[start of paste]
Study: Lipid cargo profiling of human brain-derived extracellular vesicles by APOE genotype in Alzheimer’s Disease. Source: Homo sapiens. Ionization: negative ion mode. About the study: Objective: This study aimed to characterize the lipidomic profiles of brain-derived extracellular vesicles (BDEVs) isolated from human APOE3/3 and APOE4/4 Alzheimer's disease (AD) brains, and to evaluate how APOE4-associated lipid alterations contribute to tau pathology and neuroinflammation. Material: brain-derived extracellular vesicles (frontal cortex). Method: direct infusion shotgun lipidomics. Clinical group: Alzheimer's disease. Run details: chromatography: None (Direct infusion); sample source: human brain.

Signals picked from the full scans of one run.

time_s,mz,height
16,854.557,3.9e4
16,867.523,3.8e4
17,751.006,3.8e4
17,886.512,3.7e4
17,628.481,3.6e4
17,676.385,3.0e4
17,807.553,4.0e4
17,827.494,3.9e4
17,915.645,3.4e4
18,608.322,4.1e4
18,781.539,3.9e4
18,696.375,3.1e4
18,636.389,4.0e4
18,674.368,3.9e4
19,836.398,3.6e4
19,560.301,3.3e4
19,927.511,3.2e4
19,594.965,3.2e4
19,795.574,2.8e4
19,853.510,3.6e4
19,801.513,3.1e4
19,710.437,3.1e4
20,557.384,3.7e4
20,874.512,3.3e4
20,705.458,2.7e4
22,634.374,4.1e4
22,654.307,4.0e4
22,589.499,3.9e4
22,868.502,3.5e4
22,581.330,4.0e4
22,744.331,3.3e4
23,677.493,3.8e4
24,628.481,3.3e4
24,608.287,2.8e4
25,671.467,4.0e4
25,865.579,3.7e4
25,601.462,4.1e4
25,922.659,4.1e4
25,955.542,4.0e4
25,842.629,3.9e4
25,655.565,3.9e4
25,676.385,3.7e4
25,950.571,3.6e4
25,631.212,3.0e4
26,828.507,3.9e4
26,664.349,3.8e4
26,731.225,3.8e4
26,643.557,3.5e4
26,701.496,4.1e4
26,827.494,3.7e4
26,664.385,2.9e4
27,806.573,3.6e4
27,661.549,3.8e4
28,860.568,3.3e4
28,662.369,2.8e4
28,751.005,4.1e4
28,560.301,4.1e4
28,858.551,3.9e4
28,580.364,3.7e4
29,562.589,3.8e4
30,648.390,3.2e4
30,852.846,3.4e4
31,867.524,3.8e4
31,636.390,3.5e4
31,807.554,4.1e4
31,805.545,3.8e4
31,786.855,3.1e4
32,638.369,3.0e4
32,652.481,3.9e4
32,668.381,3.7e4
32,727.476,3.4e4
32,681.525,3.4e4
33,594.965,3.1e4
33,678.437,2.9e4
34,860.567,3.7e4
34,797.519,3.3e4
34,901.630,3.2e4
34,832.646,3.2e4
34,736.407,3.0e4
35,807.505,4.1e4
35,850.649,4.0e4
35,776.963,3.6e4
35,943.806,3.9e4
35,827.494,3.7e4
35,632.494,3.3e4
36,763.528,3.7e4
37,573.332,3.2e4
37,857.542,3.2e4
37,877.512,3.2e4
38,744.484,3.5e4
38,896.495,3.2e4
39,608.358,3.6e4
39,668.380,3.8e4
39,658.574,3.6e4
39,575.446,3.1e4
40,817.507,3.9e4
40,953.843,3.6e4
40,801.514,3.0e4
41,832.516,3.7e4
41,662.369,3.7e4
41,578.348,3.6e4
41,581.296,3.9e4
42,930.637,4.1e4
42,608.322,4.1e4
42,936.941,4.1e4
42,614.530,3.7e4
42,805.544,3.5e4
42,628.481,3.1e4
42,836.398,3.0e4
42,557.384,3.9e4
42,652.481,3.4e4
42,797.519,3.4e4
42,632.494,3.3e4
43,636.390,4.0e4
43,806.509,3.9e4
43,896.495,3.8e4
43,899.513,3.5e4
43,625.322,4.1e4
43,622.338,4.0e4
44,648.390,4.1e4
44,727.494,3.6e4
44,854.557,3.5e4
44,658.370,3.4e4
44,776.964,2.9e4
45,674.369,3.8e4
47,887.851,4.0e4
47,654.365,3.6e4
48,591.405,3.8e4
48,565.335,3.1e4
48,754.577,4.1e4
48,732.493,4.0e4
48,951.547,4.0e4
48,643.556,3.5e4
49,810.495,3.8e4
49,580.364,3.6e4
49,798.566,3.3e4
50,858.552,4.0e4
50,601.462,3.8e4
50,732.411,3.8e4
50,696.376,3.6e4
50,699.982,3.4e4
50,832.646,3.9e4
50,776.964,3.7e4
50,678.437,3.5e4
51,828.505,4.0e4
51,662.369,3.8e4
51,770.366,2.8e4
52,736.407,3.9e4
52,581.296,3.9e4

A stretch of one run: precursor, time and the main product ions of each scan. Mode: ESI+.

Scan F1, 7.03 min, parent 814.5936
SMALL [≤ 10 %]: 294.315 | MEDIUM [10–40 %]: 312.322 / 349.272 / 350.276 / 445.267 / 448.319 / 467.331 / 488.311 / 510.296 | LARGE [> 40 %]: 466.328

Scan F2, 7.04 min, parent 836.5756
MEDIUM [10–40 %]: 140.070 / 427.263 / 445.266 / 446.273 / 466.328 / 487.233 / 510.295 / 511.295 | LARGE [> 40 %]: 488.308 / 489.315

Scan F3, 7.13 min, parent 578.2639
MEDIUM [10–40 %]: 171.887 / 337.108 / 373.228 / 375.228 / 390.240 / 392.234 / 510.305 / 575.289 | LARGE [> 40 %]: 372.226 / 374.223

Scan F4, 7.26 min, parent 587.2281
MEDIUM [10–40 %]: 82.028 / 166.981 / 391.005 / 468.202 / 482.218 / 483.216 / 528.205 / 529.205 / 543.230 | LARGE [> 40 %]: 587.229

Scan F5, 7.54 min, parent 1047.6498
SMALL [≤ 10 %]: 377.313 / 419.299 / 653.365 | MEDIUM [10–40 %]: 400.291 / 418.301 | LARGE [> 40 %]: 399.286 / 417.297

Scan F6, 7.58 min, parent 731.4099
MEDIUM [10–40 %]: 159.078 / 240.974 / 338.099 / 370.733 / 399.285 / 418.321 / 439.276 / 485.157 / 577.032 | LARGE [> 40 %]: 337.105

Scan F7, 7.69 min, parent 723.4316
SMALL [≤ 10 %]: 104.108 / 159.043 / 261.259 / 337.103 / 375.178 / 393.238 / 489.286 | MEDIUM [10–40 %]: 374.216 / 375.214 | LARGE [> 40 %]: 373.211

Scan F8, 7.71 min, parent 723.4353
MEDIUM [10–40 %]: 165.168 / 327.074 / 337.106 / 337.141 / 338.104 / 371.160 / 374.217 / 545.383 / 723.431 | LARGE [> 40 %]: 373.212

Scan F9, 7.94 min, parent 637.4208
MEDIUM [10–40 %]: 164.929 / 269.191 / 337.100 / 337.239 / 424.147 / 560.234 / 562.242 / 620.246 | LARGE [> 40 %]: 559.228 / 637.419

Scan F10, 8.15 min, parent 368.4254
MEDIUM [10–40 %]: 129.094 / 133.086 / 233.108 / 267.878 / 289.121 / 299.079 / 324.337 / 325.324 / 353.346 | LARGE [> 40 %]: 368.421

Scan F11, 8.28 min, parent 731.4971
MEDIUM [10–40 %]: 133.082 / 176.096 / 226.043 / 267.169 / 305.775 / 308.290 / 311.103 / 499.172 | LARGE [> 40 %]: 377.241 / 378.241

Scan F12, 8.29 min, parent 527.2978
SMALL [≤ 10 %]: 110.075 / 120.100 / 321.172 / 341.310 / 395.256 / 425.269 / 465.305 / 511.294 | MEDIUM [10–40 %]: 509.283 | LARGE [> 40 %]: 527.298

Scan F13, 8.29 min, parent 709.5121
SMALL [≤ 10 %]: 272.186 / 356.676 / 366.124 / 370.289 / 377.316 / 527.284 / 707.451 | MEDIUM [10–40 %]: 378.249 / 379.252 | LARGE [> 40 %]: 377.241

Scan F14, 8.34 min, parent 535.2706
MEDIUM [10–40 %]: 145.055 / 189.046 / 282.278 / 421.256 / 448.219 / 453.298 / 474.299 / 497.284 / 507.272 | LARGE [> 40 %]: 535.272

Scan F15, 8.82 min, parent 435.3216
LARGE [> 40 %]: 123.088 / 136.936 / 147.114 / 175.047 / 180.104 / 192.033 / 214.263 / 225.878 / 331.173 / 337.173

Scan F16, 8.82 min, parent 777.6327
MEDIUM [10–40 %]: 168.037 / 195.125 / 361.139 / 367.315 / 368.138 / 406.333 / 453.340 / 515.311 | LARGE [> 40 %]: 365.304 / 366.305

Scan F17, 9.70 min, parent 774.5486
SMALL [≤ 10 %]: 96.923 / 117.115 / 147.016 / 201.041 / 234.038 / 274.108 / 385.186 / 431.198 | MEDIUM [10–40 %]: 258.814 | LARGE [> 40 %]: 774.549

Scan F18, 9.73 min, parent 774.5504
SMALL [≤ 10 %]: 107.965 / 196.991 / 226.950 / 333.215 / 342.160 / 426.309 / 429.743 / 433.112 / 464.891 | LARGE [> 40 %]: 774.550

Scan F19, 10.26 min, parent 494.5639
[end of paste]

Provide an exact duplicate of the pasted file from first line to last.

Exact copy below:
Study: Lipid cargo profiling of human brain-derived extracellular vesicles by APOE genotype in Alzheimer’s Disease. Source: Homo sapiens. Ionization: negative ion mode. About the study: Objective: This study aimed to characterize the lipidomic profiles of brain-derived extracellular vesicles (BDEVs) isolated from human APOE3/3 and APOE4/4 Alzheimer's disease (AD) brains, and to evaluate how APOE4-associated lipid alterations contribute to tau pathology and neuroinflammation. Material: brain-derived extracellular vesicles (frontal cortex). Method: direct infusion shotgun lipidomics. Clinical group: Alzheimer's disease. Run details: chromatography: None (Direct infusion); sample source: human brain.

Signals picked from the full scans of one run.

time_s,mz,height
16,854.557,3.9e4
16,867.523,3.8e4
17,751.006,3.8e4
17,886.512,3.7e4
17,628.481,3.6e4
17,676.385,3.0e4
17,807.553,4.0e4
17,827.494,3.9e4
17,915.645,3.4e4
18,608.322,4.1e4
18,781.539,3.9e4
18,696.375,3.1e4
18,636.389,4.0e4
18,674.368,3.9e4
19,836.398,3.6e4
19,560.301,3.3e4
19,927.511,3.2e4
19,594.965,3.2e4
19,795.574,2.8e4
19,853.510,3.6e4
19,801.513,3.1e4
19,710.437,3.1e4
20,557.384,3.7e4
20,874.512,3.3e4
20,705.458,2.7e4
22,634.374,4.1e4
22,654.307,4.0e4
22,589.499,3.9e4
22,868.502,3.5e4
22,581.330,4.0e4
22,744.331,3.3e4
23,677.493,3.8e4
24,628.481,3.3e4
24,608.287,2.8e4
25,671.467,4.0e4
25,865.579,3.7e4
25,601.462,4.1e4
25,922.659,4.1e4
25,955.542,4.0e4
25,842.629,3.9e4
25,655.565,3.9e4
25,676.385,3.7e4
25,950.571,3.6e4
25,631.212,3.0e4
26,828.507,3.9e4
26,664.349,3.8e4
26,731.225,3.8e4
26,643.557,3.5e4
26,701.496,4.1e4
26,827.494,3.7e4
26,664.385,2.9e4
27,806.573,3.6e4
27,661.549,3.8e4
28,860.568,3.3e4
28,662.369,2.8e4
28,751.005,4.1e4
28,560.301,4.1e4
28,858.551,3.9e4
28,580.364,3.7e4
29,562.589,3.8e4
30,648.390,3.2e4
30,852.846,3.4e4
31,867.524,3.8e4
31,636.390,3.5e4
31,807.554,4.1e4
31,805.545,3.8e4
31,786.855,3.1e4
32,638.369,3.0e4
32,652.481,3.9e4
32,668.381,3.7e4
32,727.476,3.4e4
32,681.525,3.4e4
33,594.965,3.1e4
33,678.437,2.9e4
34,860.567,3.7e4
34,797.519,3.3e4
34,901.630,3.2e4
34,832.646,3.2e4
34,736.407,3.0e4
35,807.505,4.1e4
35,850.649,4.0e4
35,776.963,3.6e4
35,943.806,3.9e4
35,827.494,3.7e4
35,632.494,3.3e4
36,763.528,3.7e4
37,573.332,3.2e4
37,857.542,3.2e4
37,877.512,3.2e4
38,744.484,3.5e4
38,896.495,3.2e4
39,608.358,3.6e4
39,668.380,3.8e4
39,658.574,3.6e4
39,575.446,3.1e4
40,817.507,3.9e4
40,953.843,3.6e4
40,801.514,3.0e4
41,832.516,3.7e4
41,662.369,3.7e4
41,578.348,3.6e4
41,581.296,3.9e4
42,930.637,4.1e4
42,608.322,4.1e4
42,936.941,4.1e4
42,614.530,3.7e4
42,805.544,3.5e4
42,628.481,3.1e4
42,836.398,3.0e4
42,557.384,3.9e4
42,652.481,3.4e4
42,797.519,3.4e4
42,632.494,3.3e4
43,636.390,4.0e4
43,806.509,3.9e4
43,896.495,3.8e4
43,899.513,3.5e4
43,625.322,4.1e4
43,622.338,4.0e4
44,648.390,4.1e4
44,727.494,3.6e4
44,854.557,3.5e4
44,658.370,3.4e4
44,776.964,2.9e4
45,674.369,3.8e4
47,887.851,4.0e4
47,654.365,3.6e4
48,591.405,3.8e4
48,565.335,3.1e4
48,754.577,4.1e4
48,732.493,4.0e4
48,951.547,4.0e4
48,643.556,3.5e4
49,810.495,3.8e4
49,580.364,3.6e4
49,798.566,3.3e4
50,858.552,4.0e4
50,601.462,3.8e4
50,732.411,3.8e4
50,696.376,3.6e4
50,699.982,3.4e4
50,832.646,3.9e4
50,776.964,3.7e4
50,678.437,3.5e4
51,828.505,4.0e4
51,662.369,3.8e4
51,770.366,2.8e4
52,736.407,3.9e4
52,581.296,3.9e4

A stretch of one run: precursor, time and the main product ions of each scan. Mode: ESI+.

Scan F1, 7.03 min, parent 814.5936
SMALL [≤ 10 %]: 294.315 | MEDIUM [10–40 %]: 312.322 / 349.272 / 350.276 / 445.267 / 448.319 / 467.331 / 488.311 / 510.296 | LARGE [> 40 %]: 466.328

Scan F2, 7.04 min, parent 836.5756
MEDIUM [10–40 %]: 140.070 / 427.263 / 445.266 / 446.273 / 466.328 / 487.233 / 510.295 / 511.295 | LARGE [> 40 %]: 488.308 / 489.315

Scan F3, 7.13 min, parent 578.2639
MEDIUM [10–40 %]: 171.887 / 337.108 / 373.228 / 375.228 / 390.240 / 392.234 / 510.305 / 575.289 | LARGE [> 40 %]: 372.226 / 374.223

Scan F4, 7.26 min, parent 587.2281
MEDIUM [10–40 %]: 82.028 / 166.981 / 391.005 / 468.202 / 482.218 / 483.216 / 528.205 / 529.205 / 543.230 | LARGE [> 40 %]: 587.229

Scan F5, 7.54 min, parent 1047.6498
SMALL [≤ 10 %]: 377.313 / 419.299 / 653.365 | MEDIUM [10–40 %]: 400.291 / 418.301 | LARGE [> 40 %]: 399.286 / 417.297

Scan F6, 7.58 min, parent 731.4099
MEDIUM [10–40 %]: 159.078 / 240.974 / 338.099 / 370.733 / 399.285 / 418.321 / 439.276 / 485.157 / 577.032 | LARGE [> 40 %]: 337.105

Scan F7, 7.69 min, parent 723.4316
SMALL [≤ 10 %]: 104.108 / 159.043 / 261.259 / 337.103 / 375.178 / 393.238 / 489.286 | MEDIUM [10–40 %]: 374.216 / 375.214 | LARGE [> 40 %]: 373.211

Scan F8, 7.71 min, parent 723.4353
MEDIUM [10–40 %]: 165.168 / 327.074 / 337.106 / 337.141 / 338.104 / 371.160 / 374.217 / 545.383 / 723.431 | LARGE [> 40 %]: 373.212

Scan F9, 7.94 min, parent 637.4208
MEDIUM [10–40 %]: 164.929 / 269.191 / 337.100 / 337.239 / 424.147 / 560.234 / 562.242 / 620.246 | LARGE [> 40 %]: 559.228 / 637.419

Scan F10, 8.15 min, parent 368.4254
MEDIUM [10–40 %]: 129.094 / 133.086 / 233.108 / 267.878 / 289.121 / 299.079 / 324.337 / 325.324 / 353.346 | LARGE [> 40 %]: 368.421

Scan F11, 8.28 min, parent 731.4971
MEDIUM [10–40 %]: 133.082 / 176.096 / 226.043 / 267.169 / 305.775 / 308.290 / 311.103 / 499.172 | LARGE [> 40 %]: 377.241 / 378.241

Scan F12, 8.29 min, parent 527.2978
SMALL [≤ 10 %]: 110.075 / 120.100 / 321.172 / 341.310 / 395.256 / 425.269 / 465.305 / 511.294 | MEDIUM [10–40 %]: 509.283 | LARGE [> 40 %]: 527.298

Scan F13, 8.29 min, parent 709.5121
SMALL [≤ 10 %]: 272.186 / 356.676 / 366.124 / 370.289 / 377.316 / 527.284 / 707.451 | MEDIUM [10–40 %]: 378.249 / 379.252 | LARGE [> 40 %]: 377.241

Scan F14, 8.34 min, parent 535.2706
MEDIUM [10–40 %]: 145.055 / 189.046 / 282.278 / 421.256 / 448.219 / 453.298 / 474.299 / 497.284 / 507.272 | LARGE [> 40 %]: 535.272

Scan F15, 8.82 min, parent 435.3216
LARGE [> 40 %]: 123.088 / 136.936 / 147.114 / 175.047 / 180.104 / 192.033 / 214.263 / 225.878 / 331.173 / 337.173

Scan F16, 8.82 min, parent 777.6327
MEDIUM [10–40 %]: 168.037 / 195.125 / 361.139 / 367.315 / 368.138 / 406.333 / 453.340 / 515.311 | LARGE [> 40 %]: 365.304 / 366.305

Scan F17, 9.70 min, parent 774.5486
SMALL [≤ 10 %]: 96.923 / 117.115 / 147.016 / 201.041 / 234.038 / 274.108 / 385.186 / 431.198 | MEDIUM [10–40 %]: 258.814 | LARGE [> 40 %]: 774.549

Scan F18, 9.73 min, parent 774.5504
SMALL [≤ 10 %]: 107.965 / 196.991 / 226.950 / 333.215 / 342.160 / 426.309 / 429.743 / 433.112 / 464.891 | LARGE [> 40 %]: 774.550

Scan F19, 10.26 min, parent 494.5639